The mosquitoes here are not just ferocious they are hysterical, and that is the formal description taken directly from the certified, National-Park-approved Mosquito Meter that is so helpfully posted at the Visitor Center. Of course that’s assuming the swarms of little demons that you encountered on your way over to the Visitor Center didn’t already alert you to that fact. As an added bonus there are over 30 different species of the flying pests. So, we’re talking billions of buzzing, flying, blood-sucking culicidae all waiting for unsuspecting tourists to show up. It’s an all-you-can-eat buffet and YOU are the main course!
So as you see my dear blog readers, this place is not for the faint of skin. But it’s not usually this bad either…
For the most part the “dry season” of winter is supposed to be the best of times to visit the Everglades. Generally the weather is nice and cool, there’s not much rain and the mozzies are usually pretty subdued. But this has been an unusually hot winter and it’s changed everything.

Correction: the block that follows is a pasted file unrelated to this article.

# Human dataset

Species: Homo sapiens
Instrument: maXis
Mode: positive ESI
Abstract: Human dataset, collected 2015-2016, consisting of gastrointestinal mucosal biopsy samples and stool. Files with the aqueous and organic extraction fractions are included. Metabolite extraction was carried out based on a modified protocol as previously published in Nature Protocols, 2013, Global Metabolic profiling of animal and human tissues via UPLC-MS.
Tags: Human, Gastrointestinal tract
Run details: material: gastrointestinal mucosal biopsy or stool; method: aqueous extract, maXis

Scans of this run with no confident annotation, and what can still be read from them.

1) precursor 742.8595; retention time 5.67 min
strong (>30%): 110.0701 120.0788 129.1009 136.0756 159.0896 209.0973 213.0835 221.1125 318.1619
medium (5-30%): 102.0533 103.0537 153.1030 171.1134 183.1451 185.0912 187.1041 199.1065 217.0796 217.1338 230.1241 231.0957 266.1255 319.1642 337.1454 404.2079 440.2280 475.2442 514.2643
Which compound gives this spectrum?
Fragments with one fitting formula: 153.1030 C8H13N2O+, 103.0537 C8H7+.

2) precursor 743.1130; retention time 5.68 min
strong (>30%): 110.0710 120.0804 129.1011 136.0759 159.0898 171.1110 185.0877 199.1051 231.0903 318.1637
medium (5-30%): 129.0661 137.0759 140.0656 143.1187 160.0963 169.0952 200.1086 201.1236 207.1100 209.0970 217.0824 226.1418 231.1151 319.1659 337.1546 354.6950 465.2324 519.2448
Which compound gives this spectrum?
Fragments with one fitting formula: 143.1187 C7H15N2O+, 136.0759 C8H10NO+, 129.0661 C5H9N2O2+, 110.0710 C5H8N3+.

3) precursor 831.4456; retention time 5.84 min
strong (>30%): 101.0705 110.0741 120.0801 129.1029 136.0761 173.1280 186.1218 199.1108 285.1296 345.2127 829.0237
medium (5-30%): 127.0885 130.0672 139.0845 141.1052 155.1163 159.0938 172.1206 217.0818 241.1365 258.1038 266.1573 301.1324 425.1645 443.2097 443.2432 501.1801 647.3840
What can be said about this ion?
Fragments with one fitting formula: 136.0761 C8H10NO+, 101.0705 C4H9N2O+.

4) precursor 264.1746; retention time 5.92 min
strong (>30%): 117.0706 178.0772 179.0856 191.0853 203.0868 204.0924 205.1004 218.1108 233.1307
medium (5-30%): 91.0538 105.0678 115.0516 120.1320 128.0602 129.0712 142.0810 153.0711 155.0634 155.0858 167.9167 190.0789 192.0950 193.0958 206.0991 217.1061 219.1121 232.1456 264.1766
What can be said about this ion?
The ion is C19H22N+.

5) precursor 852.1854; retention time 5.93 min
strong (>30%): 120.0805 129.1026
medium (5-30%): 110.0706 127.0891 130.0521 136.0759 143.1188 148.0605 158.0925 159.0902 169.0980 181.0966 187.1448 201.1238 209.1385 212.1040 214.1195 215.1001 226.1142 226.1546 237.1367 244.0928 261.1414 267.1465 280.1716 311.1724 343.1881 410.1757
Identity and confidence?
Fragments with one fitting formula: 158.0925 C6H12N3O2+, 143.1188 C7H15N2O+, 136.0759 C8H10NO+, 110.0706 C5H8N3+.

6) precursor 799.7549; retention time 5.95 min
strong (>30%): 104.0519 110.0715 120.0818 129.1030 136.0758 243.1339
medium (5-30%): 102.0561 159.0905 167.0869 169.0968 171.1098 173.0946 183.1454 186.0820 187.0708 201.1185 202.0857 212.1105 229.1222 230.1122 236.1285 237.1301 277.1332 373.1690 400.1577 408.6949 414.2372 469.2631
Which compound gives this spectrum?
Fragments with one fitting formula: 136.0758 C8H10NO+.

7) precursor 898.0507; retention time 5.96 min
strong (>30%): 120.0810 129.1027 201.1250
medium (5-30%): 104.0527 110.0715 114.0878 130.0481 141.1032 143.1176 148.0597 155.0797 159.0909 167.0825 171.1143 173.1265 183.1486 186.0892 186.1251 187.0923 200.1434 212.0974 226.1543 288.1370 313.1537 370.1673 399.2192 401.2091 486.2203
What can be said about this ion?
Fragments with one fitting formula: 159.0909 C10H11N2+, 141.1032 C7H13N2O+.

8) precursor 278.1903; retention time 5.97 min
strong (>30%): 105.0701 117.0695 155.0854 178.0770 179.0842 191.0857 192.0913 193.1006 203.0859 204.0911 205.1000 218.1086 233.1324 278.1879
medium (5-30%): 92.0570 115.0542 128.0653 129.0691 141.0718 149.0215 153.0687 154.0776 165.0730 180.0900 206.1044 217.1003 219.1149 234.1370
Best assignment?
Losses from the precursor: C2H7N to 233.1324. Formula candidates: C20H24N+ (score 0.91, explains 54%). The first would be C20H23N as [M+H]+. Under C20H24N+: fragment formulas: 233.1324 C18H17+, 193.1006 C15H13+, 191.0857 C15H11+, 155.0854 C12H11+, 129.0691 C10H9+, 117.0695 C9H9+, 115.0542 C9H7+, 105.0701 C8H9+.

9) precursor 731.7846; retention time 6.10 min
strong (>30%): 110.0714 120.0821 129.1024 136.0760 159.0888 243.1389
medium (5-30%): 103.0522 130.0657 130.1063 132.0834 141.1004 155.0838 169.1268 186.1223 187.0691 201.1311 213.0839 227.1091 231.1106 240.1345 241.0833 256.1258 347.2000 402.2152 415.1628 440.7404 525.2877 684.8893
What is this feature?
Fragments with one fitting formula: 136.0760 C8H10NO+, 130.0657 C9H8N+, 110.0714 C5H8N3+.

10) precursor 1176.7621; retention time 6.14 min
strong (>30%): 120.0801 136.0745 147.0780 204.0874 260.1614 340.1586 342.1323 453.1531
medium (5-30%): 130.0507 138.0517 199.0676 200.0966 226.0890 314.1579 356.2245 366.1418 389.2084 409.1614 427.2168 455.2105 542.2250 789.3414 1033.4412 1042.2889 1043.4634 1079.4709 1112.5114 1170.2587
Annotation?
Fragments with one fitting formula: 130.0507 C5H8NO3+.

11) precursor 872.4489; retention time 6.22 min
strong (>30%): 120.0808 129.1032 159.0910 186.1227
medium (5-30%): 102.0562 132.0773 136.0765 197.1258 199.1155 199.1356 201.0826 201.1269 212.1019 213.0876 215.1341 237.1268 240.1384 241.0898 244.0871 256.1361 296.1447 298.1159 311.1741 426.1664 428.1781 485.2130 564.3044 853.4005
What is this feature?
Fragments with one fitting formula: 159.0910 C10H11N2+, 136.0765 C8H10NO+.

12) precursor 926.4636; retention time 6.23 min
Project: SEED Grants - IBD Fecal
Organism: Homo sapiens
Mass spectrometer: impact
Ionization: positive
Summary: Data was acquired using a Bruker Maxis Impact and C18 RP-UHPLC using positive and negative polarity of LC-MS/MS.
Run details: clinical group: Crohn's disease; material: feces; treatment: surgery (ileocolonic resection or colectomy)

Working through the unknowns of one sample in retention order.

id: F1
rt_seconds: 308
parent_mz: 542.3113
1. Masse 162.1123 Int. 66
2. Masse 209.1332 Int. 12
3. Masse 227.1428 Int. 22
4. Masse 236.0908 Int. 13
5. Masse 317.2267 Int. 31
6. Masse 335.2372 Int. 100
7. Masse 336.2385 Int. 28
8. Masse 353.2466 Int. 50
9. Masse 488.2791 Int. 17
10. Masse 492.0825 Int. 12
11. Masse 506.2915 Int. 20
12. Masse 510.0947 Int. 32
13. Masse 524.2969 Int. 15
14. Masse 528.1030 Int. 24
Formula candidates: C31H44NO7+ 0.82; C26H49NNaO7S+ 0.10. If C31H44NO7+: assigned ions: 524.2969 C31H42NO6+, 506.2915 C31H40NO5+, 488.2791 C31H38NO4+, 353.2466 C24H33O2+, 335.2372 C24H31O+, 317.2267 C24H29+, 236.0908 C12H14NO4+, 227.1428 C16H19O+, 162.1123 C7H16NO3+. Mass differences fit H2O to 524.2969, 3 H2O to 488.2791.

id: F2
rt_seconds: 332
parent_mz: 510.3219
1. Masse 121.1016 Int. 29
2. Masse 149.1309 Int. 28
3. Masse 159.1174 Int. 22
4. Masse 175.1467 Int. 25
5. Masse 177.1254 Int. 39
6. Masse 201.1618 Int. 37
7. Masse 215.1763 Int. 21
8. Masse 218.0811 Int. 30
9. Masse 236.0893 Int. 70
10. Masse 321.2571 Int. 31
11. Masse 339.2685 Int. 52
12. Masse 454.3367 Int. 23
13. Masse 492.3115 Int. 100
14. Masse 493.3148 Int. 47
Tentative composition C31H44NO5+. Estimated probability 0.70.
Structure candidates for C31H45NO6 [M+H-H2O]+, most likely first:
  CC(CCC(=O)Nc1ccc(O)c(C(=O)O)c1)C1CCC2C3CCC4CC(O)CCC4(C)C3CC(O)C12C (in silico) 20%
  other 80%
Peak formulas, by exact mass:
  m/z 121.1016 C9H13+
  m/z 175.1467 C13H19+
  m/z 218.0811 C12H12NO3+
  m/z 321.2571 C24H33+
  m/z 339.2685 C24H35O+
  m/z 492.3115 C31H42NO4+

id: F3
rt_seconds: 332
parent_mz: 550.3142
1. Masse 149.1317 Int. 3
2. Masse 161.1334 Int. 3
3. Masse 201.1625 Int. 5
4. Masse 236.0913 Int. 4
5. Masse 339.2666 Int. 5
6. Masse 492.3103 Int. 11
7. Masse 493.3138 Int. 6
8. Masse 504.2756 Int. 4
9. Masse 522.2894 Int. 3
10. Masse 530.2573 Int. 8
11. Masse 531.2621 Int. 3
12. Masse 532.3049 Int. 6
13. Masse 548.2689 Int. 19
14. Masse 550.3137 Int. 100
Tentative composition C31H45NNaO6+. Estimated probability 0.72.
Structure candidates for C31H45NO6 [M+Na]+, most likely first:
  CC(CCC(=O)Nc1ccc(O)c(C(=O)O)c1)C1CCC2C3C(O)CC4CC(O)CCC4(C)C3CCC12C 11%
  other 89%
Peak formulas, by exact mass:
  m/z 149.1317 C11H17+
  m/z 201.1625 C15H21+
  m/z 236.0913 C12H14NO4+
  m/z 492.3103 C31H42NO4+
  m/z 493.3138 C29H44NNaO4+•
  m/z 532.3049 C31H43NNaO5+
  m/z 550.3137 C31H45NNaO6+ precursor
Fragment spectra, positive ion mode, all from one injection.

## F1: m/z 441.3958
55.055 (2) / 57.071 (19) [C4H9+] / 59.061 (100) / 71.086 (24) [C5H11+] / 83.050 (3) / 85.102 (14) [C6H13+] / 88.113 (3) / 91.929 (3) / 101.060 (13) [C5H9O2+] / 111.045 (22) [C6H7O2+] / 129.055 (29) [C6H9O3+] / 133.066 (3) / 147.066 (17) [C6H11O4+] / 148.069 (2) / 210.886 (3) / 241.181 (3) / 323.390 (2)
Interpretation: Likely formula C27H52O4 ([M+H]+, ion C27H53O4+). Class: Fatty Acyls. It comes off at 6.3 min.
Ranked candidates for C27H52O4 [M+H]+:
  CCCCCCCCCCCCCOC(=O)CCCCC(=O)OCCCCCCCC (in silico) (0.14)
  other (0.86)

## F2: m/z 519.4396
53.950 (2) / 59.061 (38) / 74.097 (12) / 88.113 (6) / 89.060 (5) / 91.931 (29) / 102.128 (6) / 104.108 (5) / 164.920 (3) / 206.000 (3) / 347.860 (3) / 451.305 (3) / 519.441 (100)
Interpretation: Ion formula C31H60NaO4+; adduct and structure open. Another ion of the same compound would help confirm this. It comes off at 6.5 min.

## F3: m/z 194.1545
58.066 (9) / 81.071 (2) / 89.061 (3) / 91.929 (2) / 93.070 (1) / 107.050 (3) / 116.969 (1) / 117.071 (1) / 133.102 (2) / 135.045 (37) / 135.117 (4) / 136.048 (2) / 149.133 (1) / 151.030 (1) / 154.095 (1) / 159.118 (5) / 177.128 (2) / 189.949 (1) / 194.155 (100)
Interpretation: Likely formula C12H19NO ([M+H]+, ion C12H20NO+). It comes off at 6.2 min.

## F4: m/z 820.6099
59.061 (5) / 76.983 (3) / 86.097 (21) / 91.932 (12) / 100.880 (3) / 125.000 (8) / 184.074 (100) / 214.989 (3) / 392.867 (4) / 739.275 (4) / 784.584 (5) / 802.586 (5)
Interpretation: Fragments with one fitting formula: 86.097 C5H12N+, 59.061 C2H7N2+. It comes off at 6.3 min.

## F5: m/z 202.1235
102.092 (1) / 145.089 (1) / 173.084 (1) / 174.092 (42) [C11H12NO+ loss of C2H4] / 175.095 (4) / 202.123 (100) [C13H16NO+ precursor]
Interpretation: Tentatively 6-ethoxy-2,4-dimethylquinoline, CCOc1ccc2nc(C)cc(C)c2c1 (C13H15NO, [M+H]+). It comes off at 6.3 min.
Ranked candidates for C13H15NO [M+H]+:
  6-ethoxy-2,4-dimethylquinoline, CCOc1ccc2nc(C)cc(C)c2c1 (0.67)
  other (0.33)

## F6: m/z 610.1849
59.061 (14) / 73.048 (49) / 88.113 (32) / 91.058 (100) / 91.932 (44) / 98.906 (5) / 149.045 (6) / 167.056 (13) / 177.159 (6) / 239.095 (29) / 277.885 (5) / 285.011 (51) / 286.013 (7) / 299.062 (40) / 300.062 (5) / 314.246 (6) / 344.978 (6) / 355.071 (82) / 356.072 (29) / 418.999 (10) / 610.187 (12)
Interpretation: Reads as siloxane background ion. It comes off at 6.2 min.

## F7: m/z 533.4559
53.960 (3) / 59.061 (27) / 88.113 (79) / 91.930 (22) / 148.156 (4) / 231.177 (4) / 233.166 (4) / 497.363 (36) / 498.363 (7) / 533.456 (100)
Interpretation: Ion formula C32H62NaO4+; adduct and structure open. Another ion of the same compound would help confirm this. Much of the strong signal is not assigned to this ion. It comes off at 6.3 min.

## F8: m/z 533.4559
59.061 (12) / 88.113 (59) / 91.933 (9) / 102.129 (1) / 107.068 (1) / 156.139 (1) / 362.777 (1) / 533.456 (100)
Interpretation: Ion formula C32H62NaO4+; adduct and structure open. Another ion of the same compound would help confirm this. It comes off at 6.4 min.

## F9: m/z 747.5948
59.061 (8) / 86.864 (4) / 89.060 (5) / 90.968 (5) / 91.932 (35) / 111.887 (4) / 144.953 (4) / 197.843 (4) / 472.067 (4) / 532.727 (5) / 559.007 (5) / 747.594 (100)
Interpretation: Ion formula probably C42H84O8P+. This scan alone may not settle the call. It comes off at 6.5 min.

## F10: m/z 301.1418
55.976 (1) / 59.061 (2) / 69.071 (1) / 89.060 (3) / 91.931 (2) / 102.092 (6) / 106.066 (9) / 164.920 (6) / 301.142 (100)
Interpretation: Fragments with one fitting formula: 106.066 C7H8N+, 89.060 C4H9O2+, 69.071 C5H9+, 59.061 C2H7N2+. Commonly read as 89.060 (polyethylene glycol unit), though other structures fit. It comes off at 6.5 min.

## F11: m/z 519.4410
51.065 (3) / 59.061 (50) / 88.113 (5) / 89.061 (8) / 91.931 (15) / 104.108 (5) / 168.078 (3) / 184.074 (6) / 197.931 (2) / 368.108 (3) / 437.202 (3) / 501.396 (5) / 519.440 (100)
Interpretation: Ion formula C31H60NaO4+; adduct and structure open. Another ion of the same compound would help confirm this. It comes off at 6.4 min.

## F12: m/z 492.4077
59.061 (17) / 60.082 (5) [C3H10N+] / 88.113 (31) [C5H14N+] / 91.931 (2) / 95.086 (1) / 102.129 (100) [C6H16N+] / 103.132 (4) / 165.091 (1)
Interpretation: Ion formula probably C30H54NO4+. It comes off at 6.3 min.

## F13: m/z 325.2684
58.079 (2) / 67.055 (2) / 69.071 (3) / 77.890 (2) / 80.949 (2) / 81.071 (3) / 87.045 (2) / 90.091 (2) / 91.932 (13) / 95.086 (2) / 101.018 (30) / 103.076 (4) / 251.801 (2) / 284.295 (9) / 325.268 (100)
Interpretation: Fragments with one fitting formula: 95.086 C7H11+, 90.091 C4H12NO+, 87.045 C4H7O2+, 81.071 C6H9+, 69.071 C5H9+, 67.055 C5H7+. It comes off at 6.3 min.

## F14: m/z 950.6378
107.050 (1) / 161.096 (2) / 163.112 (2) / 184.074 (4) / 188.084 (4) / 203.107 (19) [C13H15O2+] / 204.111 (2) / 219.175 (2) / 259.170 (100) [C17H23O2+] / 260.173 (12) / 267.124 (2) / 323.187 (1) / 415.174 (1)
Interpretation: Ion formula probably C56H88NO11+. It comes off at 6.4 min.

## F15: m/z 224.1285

On our first fine afternoon in camp I was bicycling like an insane woman, one-armed of course (because the other arm was desperately swatting clouds of buzzing fiends from my delicious pasty white face) when I happened across the camphost. I stopped for a few minutes to allow nature to feast and ask him if the mosquitoes were particularly bad today.
“Oh no” he answered quite seriously, his voice muffled a bit by the 1/2 inch thick head-to-toe netting that covered his body “they’re actually quite good today. You should have been here in December”
Apparently this has been the worst mosquito season they’ve seen in the Park in 20 years. And the few clouds of critters we were seeing today were just a sample of what had been on offer all season. Like I said, we thought we knew what we were getting into, but we didn’t know know.
So, with all that WHY would we even come here??!